Sodium Hydroxide: Lye is always lye or is that a lie?

I first posted this in 2009, but I think it is now time for a repost because it was one of the questions that was recently asked. This post explains why sodium hydroxide may not be that alarming in a hair conditioner (if it is not one the top 5 ingredients)
Fellow blogger Mikimu found a neat little article which I'll discuss later after I do some research! She found that one of the listed ingredients listed was sodium hydroxide and asks, 'Isn't sodium hydroxide LYE? The same ingredient in many relaxers? Why would anyone endorse applying this product to one's head? I am stumped. Maybe this chemical used in this way isn't harmful. Either way, I'd like to get your take on this please'
This was interesting for me because it was a good opportunity to do some scientific experiments!!. Yes sodium hydroxide is lye and yes at the right concentration it is the bond breaking stuff we naturals don't like. However in science, sodium hydroxide is powerful stuff and much more than lye. If you add it in small quantities (literally 1 drop), it can drammatically shift the acidity of a product, in other words it corrects the pH of the product.
How does this work? 

(Please don't fall asleep on me) I'm going to have to jog your memory back to chemistry in school and talk about acid base reactions!!! The base (sodium hydroxide) reacts with acid to produce a salt and water.

This action means if you add sufficient sodium hydroxide you can change the pH from highly acidic to low acid or neutral or basic.

NaOH + HCl → NaCl + H2O
Sodium-Na , Hydroxide -OH (So NaOH is sodium hydroxide)
HCl - Hydrochloric acid,
NaCl - Sodium Chloride or common table salt
H2O - Water
To be completely accurate, the principle of buffering used in hair and skin products is only slightly different because the acids are different (usually as not as strong as hydrochloric acid) and the reaction is slightly different but as I don't really want your eyes to glaze over, we'll stop the science stuff here. 

Why cannot you just add sodium chloride or a similar salt? Well NaOH is powerful because of the hydroxide (OH) groups. These OH groups are what drive the reaction shown above. 

Can you use something else other than sodium hydroxide? Yes there are other bases that you can use but why would you? This stuff is so effective in small quantities and the resulting salts are harmless (Analogy, orange juice and lemon juice are both acidic but which one would you drink without sugar??). 

What is the difference between NaOH in relaxer and in hair conditioner? The difference is concentration and therefore pH. Relaxer has sufficient amounts to keep the solution basic, other products such as conditioner will have enough to keep it slightly acidic to neutral (in most cases).


  1. Thank you for the response and the research...both are very much appreciated!!

  2. go head jc!
    at first i worried about sodium hydroxide in products also but then learned about it being used to balance out the ph. thanks for the very thorough explanation. (i'm an egghead so i enjoy this stuff) i like how you described everything. lol @ "eyes to glaze over". i'm excited to learn about other chemicals you've worked with in your lab and how the results vary based on the amount being used.

  3. Thanks J - egghead here too lol

  4. Here's an interesting one, I make handmade soap using Lye (which is chemically transformed and not present once the soap has finished saponifying so don't scream with horror!!!) and I have to wear safety goggles, a mask, sturdy boots and long sleeved protective clothing when working with it! there is a story in the soapmaking world (not sure if its a myth or truth) that a guy accidentally dropped the lye on his foot and it burned right through everything and ate his skin :0( nasty I know, but jus kind of puts the lye relaxer into a new perspective for me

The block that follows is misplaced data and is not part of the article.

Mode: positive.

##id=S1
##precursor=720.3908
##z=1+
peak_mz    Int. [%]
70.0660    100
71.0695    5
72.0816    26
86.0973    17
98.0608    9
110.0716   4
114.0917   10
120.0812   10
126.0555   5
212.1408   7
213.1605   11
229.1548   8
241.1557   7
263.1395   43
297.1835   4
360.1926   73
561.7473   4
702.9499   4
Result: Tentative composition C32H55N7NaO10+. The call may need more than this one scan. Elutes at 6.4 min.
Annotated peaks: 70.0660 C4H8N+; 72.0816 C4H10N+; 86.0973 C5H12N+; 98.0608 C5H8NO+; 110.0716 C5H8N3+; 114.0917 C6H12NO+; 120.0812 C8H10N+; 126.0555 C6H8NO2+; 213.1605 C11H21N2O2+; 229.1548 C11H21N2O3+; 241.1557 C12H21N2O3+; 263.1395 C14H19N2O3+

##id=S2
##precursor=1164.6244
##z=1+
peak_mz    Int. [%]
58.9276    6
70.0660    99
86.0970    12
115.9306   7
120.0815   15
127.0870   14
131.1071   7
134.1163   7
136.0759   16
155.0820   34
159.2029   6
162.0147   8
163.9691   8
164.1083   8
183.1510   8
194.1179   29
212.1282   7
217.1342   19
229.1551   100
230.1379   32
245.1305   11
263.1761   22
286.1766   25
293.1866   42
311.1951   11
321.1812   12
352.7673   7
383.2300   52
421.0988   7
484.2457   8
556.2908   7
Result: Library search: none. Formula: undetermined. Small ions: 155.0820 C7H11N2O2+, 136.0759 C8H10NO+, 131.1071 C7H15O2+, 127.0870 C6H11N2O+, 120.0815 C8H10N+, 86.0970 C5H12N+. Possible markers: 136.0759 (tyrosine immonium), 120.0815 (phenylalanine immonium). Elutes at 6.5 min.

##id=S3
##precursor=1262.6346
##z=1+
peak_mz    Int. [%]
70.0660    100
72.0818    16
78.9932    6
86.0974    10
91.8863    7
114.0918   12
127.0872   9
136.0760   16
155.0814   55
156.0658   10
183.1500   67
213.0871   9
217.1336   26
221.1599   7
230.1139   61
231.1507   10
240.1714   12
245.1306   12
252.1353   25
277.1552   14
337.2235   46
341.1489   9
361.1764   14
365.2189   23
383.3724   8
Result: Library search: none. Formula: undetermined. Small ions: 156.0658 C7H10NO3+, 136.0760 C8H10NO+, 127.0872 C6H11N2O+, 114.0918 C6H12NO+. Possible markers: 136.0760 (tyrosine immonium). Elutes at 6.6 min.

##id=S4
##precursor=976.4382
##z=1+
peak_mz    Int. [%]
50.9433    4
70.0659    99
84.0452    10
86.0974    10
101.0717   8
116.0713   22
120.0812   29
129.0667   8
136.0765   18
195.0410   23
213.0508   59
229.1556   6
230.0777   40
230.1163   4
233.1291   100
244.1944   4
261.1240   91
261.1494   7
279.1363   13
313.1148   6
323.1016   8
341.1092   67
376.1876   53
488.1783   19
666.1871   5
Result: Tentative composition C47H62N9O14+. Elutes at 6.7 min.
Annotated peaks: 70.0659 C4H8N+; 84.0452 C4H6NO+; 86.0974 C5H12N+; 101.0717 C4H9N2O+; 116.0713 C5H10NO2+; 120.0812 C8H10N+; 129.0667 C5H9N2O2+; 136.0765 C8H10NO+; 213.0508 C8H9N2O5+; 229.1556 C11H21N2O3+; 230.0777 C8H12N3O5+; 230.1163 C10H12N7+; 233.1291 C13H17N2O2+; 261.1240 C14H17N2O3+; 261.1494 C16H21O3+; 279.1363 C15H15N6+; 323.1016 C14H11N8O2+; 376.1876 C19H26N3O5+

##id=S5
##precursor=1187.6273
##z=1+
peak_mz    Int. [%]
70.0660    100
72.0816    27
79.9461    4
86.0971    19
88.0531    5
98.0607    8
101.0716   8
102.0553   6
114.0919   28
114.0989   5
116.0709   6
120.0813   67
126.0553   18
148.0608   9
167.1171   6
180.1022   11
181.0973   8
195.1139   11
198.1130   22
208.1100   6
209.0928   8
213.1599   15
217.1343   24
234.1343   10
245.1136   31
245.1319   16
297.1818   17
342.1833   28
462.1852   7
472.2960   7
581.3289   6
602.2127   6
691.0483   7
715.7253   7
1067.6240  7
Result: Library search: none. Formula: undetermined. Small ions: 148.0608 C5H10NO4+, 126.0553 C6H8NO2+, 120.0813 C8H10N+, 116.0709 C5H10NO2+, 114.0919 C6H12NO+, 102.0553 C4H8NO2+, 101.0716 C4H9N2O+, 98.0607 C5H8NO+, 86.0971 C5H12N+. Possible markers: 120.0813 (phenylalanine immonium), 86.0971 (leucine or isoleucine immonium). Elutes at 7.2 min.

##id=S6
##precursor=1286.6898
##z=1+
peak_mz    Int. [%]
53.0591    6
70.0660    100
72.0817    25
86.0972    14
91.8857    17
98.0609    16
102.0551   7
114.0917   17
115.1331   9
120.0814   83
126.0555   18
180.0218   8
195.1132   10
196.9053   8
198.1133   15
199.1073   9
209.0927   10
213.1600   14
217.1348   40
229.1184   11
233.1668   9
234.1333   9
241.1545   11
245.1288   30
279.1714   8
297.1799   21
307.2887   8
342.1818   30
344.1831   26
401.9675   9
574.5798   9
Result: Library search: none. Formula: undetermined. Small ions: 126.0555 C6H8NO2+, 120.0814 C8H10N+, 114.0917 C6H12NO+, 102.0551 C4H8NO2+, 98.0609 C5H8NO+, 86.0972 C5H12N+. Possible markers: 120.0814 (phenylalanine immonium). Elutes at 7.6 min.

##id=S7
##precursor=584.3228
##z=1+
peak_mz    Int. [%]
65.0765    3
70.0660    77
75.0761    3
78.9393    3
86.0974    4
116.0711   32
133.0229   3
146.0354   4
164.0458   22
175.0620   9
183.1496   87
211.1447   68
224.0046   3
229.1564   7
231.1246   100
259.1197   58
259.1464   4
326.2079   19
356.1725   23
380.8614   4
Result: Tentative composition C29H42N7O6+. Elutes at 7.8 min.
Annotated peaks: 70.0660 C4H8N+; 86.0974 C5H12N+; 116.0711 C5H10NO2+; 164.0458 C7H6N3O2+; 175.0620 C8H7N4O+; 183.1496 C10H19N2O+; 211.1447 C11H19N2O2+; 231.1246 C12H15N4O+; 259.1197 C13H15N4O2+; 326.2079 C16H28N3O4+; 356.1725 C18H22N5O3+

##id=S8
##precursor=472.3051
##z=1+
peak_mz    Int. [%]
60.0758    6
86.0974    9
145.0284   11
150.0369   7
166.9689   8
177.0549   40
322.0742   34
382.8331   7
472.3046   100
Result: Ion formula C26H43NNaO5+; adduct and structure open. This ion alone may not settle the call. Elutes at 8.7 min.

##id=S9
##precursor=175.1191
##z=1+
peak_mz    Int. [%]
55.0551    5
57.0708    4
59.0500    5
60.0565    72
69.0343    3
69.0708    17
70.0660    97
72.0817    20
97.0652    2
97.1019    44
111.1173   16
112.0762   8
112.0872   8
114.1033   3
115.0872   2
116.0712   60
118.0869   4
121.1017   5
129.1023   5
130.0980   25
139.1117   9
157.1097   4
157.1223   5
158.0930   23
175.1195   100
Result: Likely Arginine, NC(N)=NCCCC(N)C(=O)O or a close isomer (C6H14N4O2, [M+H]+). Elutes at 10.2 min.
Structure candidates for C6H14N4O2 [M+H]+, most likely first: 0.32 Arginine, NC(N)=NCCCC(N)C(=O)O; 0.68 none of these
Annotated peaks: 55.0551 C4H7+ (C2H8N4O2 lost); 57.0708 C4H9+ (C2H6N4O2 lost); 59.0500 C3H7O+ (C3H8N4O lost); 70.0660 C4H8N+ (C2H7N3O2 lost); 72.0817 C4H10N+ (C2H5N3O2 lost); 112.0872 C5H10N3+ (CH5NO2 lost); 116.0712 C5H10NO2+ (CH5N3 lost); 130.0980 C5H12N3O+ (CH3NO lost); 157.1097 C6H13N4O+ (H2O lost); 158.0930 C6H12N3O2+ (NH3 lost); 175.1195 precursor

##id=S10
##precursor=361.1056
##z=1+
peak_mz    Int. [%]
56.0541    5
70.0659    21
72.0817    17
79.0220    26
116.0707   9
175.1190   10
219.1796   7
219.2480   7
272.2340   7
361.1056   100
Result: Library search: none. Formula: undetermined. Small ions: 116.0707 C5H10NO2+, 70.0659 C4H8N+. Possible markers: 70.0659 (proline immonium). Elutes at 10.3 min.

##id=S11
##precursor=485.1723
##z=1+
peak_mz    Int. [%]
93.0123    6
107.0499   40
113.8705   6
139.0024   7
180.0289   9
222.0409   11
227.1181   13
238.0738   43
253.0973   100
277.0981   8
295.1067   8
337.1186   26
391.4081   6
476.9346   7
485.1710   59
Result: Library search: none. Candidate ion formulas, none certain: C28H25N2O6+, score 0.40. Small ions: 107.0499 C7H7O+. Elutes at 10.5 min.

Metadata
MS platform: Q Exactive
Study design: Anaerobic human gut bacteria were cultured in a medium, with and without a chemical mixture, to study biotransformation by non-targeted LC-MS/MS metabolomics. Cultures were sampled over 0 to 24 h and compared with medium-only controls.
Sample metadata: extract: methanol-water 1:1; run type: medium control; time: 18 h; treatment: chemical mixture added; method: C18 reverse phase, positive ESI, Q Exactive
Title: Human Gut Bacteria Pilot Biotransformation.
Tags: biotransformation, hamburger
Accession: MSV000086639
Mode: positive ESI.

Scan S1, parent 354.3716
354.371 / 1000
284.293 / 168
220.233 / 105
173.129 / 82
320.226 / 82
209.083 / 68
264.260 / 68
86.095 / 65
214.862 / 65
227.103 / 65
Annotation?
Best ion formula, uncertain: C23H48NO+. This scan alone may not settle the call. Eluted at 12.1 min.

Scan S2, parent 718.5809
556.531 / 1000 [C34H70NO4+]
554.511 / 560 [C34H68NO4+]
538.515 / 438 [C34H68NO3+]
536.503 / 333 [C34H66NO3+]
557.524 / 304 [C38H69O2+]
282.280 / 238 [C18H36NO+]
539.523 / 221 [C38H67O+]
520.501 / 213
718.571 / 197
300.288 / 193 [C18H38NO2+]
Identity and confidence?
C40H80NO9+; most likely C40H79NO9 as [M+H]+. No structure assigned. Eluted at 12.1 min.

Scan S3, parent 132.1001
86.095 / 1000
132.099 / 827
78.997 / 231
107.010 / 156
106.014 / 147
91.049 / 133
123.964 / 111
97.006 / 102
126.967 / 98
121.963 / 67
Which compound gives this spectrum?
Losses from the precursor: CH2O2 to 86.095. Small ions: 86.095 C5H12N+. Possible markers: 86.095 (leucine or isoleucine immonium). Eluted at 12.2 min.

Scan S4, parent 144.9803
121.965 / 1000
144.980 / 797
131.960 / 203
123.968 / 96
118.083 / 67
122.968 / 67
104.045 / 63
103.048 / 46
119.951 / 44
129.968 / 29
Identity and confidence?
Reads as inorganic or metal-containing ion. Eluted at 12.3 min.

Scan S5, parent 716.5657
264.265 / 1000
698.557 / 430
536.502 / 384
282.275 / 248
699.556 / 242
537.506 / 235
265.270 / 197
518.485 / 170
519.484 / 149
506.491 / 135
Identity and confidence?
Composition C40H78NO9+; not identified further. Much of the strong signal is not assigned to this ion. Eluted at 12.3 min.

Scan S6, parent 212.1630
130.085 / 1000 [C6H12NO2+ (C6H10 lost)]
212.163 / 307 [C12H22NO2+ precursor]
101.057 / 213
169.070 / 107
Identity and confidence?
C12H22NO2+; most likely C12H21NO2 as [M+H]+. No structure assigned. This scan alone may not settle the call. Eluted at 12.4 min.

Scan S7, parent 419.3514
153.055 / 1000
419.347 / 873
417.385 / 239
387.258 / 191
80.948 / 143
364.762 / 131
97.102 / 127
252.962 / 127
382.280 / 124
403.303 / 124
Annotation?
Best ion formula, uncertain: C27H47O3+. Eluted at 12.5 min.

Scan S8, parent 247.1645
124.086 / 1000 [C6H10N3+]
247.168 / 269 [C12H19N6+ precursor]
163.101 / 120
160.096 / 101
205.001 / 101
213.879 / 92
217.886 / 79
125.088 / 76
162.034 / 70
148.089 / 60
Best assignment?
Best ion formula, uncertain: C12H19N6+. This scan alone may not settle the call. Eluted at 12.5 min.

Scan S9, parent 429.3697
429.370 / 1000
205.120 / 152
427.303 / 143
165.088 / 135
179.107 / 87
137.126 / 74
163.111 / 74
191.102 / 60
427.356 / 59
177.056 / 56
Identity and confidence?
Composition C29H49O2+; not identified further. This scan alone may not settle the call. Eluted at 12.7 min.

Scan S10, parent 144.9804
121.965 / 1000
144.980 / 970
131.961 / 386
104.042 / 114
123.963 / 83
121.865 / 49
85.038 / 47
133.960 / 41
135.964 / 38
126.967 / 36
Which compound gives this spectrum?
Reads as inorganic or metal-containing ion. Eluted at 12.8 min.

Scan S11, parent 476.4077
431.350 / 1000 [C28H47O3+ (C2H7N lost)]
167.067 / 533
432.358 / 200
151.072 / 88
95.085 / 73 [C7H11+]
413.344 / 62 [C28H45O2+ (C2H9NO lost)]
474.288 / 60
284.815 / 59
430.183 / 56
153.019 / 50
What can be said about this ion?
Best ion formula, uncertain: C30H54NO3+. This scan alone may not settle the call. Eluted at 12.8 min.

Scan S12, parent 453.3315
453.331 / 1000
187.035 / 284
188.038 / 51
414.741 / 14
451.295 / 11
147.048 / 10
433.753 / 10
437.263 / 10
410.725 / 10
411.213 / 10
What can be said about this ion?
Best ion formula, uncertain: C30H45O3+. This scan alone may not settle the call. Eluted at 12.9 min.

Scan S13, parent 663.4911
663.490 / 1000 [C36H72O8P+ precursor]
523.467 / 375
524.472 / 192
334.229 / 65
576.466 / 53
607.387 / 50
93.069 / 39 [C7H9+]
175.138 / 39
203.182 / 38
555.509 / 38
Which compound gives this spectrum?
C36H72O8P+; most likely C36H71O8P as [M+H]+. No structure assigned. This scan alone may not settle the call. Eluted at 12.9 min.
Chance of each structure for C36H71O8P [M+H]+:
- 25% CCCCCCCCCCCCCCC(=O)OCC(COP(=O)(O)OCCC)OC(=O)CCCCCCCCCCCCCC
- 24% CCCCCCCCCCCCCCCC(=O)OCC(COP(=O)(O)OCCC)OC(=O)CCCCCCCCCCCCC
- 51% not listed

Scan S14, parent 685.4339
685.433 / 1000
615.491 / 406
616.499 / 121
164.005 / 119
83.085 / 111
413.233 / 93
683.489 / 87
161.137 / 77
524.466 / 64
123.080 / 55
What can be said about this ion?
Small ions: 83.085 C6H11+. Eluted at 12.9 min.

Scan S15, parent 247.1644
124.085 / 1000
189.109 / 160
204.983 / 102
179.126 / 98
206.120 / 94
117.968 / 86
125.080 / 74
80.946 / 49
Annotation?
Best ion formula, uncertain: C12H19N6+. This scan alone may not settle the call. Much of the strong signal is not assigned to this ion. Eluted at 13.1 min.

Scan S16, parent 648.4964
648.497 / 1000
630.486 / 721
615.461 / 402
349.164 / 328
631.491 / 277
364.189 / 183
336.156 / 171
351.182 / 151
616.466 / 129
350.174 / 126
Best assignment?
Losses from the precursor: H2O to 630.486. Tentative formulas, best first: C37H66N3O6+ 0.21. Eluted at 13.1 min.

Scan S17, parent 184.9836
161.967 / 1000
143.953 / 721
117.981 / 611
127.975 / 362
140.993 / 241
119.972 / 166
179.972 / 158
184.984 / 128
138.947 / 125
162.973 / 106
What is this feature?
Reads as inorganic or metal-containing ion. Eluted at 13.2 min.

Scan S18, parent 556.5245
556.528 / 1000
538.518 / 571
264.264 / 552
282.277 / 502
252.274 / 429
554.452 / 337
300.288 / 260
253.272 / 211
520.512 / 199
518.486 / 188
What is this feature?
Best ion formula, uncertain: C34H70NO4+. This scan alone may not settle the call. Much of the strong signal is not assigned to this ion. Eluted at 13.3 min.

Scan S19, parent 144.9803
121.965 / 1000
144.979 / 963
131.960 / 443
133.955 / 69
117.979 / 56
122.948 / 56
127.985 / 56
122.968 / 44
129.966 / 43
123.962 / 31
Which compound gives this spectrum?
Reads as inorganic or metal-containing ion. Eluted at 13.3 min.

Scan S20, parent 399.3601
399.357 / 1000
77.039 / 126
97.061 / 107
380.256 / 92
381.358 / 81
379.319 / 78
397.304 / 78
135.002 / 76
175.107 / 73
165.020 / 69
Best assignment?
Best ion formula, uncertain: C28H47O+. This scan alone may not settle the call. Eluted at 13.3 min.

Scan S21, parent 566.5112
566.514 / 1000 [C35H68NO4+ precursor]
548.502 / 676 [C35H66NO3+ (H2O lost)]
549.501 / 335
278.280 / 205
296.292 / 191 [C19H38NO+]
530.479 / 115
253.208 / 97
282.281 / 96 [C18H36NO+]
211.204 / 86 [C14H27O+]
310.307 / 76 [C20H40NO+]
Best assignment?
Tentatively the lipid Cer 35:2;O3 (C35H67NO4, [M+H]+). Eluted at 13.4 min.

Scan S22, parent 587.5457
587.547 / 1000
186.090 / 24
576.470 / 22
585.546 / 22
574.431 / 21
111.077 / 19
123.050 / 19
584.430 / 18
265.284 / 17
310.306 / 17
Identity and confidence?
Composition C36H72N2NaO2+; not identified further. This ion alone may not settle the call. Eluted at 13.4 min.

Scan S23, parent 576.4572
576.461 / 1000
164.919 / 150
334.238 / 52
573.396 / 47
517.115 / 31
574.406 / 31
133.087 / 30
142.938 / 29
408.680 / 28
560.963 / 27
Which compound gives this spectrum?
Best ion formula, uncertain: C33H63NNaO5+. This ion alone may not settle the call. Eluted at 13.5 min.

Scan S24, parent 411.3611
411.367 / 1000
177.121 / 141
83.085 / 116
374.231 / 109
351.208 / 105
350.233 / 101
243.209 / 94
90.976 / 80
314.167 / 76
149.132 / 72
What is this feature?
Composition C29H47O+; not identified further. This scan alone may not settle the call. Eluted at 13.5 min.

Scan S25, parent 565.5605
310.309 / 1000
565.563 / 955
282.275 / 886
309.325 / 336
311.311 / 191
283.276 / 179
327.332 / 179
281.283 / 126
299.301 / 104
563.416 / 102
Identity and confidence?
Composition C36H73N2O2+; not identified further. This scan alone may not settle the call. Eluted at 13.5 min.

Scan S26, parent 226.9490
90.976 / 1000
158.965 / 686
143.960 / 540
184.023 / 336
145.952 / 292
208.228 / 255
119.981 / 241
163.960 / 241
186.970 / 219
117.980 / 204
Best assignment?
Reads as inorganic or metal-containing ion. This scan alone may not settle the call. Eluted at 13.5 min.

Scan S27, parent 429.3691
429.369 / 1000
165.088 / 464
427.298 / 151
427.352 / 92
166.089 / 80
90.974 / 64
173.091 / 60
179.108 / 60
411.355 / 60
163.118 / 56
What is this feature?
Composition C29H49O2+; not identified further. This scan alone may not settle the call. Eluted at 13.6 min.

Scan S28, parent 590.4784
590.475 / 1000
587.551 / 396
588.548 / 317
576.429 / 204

5. Thanks for this Jc, i started avoiding conditioners with NaOH in them after i thought about the "lye" situation, then remembered that the concentration actually matters (as with a lot of things). I was also one of the people who asked you for your opinion on this, so i am thankful for the answer! :)

  6. Thanks for the clarity in this article. I see a lot of people ditching conditioners with sodium hydroxide in them.

  7. what's shocking me is the fact that people is much horrified by sodium hydroxide at the end of an ingredient list, much more than paraben which is more bad on health. For example, in mimuku article, nothing about the preservative which is totally more alarming then sodium hydroxide..

  8. Revive - it is all about concentration. In soap making the lye is highly concentrated at the start but not at the end.

    Chrys actually parabens are not that much of a worry to me. Taking the contraceptive pill is much more risky than parabens.

  9. Nice read. Chrys, just wanted to let you know that the FDA rules that any ingredient added at less then 1% can be added ANY WHERE on an ingredient label. So many companies choose to list the 1% or less healthy ingredients at the top. Pretty deceiving, I know. But remember that labeling laws are different in foods than in cosmetics.

  10. This is where paying just a tiny bit of attention in Grade 10 science and biology class might have paid off. Sodium hydroxide is utterly non-toxic in the small quantities used to adjust pH. In fact, all it does if form a salt with the more acidic compounds or foodstuffs that it is neutralizing, just like happens when the hydrochloric acid in your stomach is neutralized by the sodium bicarbonate in your intestines. On the other hand, NaOH will eat your flesh off if used at anywhere near the concentration used in toilet bowl cleaners. Neutralize that same concentration of NaOH with hydrochloric acid, and all you have is table salt.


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